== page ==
Clinical Neuroscience

[In memoriam Zoltán Várhegyi (1939. 01. 03-2012. 08. 10.)]


OCTOBER 05, 2013

Clinical Neuroscience - 2013;66(09-10)



Further articles in this publication

Clinical Neuroscience

[The impact of the vitamin D in neurological diseases and neurorehabilitation: from demencia to multiple sclerosis. Part I: The role of the vitamin D in the prevetion and treatment of multiple sclerosis]


[The world-wide incidence of vitamin D deficiency is high, independently of age. Multiple sclerosis is a chronic disorder, occuring in those who possess or are exposed to a combination of genetic and environmental risk factors. One of the environmental factors associated with the development is vitamin D. Vitamin D is an immunomodulatory agent, its role is verified in many of autoimmune diseases. Vitamin D inhibits IL-6, IL-17 and IL-23 secretions which are crucial in Th1 and Th17 differentiation and also decreases proinflammatorical cytokine production. Moreover it enhances the immunosuppressive IL-10 cytokine secretion and inhibits the T-reg cell development. These cytokines and cells are essential for the pathomechanism of multiple sclerosis. Data have shown, that the vitamin D levels above 100 nmol/l (40 ng/ml) is essential for the prevention of multiple sclerosis. Below this level the vitamin D supplementation is reasonable. In pregnancy, the vitamin D deficiency at the last two semester increases the risk for the multiple sclerosis of the infant. The optimal vitamin D level for multiple sclerosis patients is 100-150 nmol/l (40-60 ng/ml). There is no consensus for the role of vitamin D in multiple sclerosis yet, but until the achieving this, the diagnosis and the treatment of the vitamin D deficiency is crucial for scelrosis multiplex patients and in cases of elevated risk. Data shows, that in patient with multiple sclerosis the normal vitamin D level is suboptimal, however the exact role of vitamin D and doses must be clarified by interventional studies.]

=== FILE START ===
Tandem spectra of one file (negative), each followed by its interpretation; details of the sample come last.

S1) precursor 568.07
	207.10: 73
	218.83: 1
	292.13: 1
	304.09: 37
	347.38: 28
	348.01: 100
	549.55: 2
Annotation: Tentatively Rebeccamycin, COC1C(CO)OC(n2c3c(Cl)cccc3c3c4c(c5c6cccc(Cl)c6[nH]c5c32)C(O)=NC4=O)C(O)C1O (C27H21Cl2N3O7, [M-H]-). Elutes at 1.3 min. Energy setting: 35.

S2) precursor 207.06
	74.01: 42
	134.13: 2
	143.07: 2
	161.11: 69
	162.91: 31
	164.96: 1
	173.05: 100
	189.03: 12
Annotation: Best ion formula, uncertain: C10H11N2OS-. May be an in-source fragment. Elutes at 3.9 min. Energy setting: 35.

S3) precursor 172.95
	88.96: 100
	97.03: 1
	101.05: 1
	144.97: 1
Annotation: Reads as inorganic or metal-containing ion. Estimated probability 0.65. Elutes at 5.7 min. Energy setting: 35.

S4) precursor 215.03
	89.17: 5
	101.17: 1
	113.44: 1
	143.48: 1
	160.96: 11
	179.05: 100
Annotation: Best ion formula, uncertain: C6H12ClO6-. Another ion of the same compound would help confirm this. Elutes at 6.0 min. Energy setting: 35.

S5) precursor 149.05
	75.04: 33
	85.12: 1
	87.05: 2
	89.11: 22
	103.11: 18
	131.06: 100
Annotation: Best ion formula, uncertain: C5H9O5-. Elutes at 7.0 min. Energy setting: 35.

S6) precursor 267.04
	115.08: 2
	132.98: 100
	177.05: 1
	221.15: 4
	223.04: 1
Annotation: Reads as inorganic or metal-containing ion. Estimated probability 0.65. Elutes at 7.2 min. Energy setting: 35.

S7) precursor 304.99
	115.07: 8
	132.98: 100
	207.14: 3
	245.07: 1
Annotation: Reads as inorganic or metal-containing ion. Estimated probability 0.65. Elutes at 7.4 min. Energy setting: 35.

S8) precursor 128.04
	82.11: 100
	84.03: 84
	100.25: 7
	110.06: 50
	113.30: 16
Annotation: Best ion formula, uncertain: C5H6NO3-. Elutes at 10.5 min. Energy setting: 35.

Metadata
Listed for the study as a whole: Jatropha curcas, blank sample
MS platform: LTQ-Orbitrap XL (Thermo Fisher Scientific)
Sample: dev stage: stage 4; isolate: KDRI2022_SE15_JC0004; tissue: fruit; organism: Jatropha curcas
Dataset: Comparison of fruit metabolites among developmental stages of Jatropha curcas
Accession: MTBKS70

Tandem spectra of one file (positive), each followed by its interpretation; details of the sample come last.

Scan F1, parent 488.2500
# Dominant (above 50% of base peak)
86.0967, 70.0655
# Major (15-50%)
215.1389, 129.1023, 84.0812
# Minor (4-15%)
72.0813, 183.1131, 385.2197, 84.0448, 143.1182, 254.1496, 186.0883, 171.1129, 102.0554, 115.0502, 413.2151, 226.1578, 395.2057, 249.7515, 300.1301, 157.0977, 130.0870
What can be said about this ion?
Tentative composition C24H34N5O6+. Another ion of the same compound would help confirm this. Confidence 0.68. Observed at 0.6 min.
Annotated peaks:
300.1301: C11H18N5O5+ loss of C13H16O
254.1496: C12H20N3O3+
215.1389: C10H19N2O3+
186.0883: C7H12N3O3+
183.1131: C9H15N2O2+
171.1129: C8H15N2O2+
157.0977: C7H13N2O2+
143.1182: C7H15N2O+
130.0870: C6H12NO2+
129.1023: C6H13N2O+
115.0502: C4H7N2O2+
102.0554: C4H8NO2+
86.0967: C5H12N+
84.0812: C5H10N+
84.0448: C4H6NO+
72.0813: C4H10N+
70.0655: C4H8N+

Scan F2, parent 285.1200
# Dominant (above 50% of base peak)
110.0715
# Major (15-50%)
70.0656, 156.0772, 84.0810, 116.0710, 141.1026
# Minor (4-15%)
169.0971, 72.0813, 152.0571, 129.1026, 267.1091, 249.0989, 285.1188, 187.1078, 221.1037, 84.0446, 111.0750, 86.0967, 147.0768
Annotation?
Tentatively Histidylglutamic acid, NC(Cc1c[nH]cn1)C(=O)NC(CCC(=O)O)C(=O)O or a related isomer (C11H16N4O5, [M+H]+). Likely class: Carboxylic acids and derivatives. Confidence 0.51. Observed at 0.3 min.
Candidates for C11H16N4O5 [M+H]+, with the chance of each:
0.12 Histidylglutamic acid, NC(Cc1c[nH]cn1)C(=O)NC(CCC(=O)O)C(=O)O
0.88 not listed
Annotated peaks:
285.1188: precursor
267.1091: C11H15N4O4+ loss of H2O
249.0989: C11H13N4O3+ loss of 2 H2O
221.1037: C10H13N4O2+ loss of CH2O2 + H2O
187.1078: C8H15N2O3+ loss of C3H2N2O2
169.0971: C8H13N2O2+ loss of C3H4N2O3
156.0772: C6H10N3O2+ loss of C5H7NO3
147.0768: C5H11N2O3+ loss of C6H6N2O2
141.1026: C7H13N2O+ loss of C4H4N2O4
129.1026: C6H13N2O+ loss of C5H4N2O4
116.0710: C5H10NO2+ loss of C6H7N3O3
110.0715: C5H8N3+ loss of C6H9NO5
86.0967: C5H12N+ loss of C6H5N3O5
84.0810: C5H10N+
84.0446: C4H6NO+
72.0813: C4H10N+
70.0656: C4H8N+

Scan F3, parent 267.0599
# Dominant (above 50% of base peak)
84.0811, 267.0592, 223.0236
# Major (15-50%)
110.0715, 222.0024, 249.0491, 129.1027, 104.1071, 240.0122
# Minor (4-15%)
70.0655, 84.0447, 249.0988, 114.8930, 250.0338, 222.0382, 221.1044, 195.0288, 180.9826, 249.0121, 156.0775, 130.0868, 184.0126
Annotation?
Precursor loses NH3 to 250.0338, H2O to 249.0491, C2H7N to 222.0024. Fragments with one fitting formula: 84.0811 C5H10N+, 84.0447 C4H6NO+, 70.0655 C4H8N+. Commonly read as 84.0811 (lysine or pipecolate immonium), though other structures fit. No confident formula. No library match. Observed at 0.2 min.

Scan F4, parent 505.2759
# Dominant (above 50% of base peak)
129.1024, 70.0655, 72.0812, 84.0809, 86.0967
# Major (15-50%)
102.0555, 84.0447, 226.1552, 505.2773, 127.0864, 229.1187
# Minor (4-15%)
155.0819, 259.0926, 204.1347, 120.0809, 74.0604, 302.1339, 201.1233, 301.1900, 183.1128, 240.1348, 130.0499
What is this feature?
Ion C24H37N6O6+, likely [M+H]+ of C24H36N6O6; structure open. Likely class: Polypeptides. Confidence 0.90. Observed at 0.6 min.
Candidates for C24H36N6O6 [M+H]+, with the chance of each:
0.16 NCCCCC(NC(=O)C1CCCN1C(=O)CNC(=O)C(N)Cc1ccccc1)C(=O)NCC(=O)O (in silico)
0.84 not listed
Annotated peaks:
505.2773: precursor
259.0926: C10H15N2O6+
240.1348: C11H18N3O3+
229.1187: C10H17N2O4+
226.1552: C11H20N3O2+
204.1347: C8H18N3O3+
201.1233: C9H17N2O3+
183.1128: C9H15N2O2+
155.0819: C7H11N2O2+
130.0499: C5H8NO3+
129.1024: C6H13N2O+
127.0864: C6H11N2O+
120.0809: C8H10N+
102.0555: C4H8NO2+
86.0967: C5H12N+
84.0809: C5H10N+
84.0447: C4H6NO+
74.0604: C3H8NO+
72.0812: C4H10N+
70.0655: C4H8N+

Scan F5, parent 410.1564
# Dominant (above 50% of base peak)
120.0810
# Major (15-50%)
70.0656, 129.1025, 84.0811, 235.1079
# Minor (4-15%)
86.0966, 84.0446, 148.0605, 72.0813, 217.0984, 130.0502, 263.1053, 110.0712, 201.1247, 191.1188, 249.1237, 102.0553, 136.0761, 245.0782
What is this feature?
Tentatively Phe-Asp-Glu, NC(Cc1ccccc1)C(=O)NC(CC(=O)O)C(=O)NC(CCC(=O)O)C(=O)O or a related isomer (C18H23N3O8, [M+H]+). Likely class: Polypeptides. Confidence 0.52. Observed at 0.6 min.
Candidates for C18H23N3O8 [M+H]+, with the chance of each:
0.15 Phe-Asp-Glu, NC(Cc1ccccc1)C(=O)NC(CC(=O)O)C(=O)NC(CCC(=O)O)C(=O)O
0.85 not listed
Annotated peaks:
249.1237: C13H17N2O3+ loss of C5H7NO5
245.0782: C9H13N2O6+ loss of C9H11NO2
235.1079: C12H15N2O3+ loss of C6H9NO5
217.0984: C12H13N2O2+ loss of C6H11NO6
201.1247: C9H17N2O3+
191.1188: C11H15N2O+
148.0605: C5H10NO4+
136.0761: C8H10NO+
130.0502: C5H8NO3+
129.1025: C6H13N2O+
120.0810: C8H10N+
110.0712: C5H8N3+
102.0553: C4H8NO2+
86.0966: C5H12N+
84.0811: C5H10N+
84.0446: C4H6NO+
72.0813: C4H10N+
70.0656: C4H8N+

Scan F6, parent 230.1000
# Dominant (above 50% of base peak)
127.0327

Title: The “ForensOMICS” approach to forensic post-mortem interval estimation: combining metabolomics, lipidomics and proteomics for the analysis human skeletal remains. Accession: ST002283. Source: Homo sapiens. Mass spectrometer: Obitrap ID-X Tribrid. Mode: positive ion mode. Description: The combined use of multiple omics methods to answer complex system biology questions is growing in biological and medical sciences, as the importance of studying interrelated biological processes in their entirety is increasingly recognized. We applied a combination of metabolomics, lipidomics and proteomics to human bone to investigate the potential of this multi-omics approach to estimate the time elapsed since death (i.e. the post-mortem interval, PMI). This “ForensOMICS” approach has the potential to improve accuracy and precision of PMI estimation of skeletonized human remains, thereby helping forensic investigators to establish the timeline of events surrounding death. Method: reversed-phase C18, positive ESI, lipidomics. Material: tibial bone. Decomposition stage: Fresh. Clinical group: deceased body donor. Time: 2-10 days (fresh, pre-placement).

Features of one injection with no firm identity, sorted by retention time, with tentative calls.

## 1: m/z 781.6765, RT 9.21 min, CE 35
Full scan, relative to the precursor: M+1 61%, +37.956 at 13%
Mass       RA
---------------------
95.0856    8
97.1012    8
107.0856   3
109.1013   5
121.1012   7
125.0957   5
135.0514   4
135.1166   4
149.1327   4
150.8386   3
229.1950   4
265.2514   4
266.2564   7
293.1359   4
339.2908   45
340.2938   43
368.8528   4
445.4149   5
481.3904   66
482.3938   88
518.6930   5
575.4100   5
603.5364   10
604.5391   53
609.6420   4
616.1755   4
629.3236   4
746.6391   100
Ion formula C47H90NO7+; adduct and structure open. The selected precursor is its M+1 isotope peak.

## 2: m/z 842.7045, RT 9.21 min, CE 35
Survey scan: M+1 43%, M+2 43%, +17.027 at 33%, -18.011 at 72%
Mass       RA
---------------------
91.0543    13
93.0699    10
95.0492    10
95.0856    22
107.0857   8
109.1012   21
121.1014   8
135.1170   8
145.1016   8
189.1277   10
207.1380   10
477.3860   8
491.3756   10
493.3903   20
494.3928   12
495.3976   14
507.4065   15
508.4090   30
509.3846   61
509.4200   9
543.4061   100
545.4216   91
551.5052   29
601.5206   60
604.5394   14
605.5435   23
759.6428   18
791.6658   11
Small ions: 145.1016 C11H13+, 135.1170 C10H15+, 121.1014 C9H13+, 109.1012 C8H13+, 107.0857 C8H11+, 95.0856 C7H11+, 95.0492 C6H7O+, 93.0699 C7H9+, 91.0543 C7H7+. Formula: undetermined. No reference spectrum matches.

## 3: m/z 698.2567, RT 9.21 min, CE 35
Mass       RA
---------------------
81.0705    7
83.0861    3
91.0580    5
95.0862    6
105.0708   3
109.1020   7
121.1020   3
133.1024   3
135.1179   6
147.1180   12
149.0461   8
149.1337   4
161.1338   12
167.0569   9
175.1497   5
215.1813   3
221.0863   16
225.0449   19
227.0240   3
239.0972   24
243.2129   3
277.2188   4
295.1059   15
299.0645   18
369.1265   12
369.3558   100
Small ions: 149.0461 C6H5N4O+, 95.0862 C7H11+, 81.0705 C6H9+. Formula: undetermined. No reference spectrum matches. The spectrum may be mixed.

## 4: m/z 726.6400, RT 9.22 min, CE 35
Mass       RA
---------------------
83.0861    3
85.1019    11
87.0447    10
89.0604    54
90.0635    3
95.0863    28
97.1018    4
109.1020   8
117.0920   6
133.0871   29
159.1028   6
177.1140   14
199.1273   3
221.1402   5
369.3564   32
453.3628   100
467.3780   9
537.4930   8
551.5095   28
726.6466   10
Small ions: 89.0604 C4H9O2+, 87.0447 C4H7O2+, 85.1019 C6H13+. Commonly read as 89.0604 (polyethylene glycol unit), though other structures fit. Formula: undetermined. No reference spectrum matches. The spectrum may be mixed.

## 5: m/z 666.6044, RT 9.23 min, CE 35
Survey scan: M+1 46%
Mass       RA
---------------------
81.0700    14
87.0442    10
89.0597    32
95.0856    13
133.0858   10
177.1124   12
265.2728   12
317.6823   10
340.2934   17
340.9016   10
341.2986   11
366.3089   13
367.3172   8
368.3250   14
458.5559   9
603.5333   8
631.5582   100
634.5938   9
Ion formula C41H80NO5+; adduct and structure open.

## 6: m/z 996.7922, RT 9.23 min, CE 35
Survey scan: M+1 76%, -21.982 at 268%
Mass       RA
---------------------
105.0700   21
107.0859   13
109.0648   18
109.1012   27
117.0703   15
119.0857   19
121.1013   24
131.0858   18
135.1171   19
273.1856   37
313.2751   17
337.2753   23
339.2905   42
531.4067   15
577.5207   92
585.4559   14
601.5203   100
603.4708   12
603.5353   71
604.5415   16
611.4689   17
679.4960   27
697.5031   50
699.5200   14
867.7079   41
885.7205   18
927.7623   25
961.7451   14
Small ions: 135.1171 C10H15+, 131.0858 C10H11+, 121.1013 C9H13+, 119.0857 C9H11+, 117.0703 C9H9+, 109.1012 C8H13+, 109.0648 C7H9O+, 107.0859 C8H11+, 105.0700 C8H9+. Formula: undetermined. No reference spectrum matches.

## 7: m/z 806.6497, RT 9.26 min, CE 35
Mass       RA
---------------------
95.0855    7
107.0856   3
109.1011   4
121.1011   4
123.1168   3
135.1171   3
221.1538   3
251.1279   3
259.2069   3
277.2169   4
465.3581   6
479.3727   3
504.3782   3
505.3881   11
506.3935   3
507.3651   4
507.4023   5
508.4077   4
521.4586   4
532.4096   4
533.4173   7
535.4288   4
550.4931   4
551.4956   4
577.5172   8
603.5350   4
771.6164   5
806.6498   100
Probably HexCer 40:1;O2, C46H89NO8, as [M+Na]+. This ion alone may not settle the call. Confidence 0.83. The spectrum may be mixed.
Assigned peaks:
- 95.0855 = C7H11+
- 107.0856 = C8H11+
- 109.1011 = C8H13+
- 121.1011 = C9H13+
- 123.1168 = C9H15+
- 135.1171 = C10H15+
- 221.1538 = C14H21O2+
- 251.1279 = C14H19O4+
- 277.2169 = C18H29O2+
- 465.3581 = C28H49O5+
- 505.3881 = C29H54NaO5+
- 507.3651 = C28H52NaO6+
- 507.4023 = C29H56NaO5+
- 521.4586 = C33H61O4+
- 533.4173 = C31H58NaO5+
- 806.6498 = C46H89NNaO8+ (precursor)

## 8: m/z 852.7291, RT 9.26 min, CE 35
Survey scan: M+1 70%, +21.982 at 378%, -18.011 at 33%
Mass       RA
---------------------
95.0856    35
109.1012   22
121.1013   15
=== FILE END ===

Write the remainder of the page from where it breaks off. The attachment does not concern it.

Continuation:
Clinical Neuroscience

[Occurence and molecular pathology of low grade gliomas]


[Background - The WHO grade I. and II. low-grade gliomas represent nearly the 15% of all primary brain tumors. These tumours contain clinically, hisologically and molecularly distinct tumor types. According to their histologic characteristic, grade II glial tumours are the diffuse astrocytoma, oligodendroglioma and oligoastrocytoma subgroups; the ependymal tumors are not included in this study. Methods - In our publication, we analysed the histological diagnosed glioma cases between 2007 and 2011 at our institution. Results - Low-grade gliomas were diagnosed in 127 cases (62 male / 65 female), and the mean ages were 39 years (±20.3). More than half of the cancers were localizated in the frontal lobe, and the second most frequent area was the temporal lobe. Finally, we comlete our report with an overview of major molecular pathways in low-grade gliomas.]

Clinical Neuroscience

[Occurence and molecular pathology of high grade gliomas]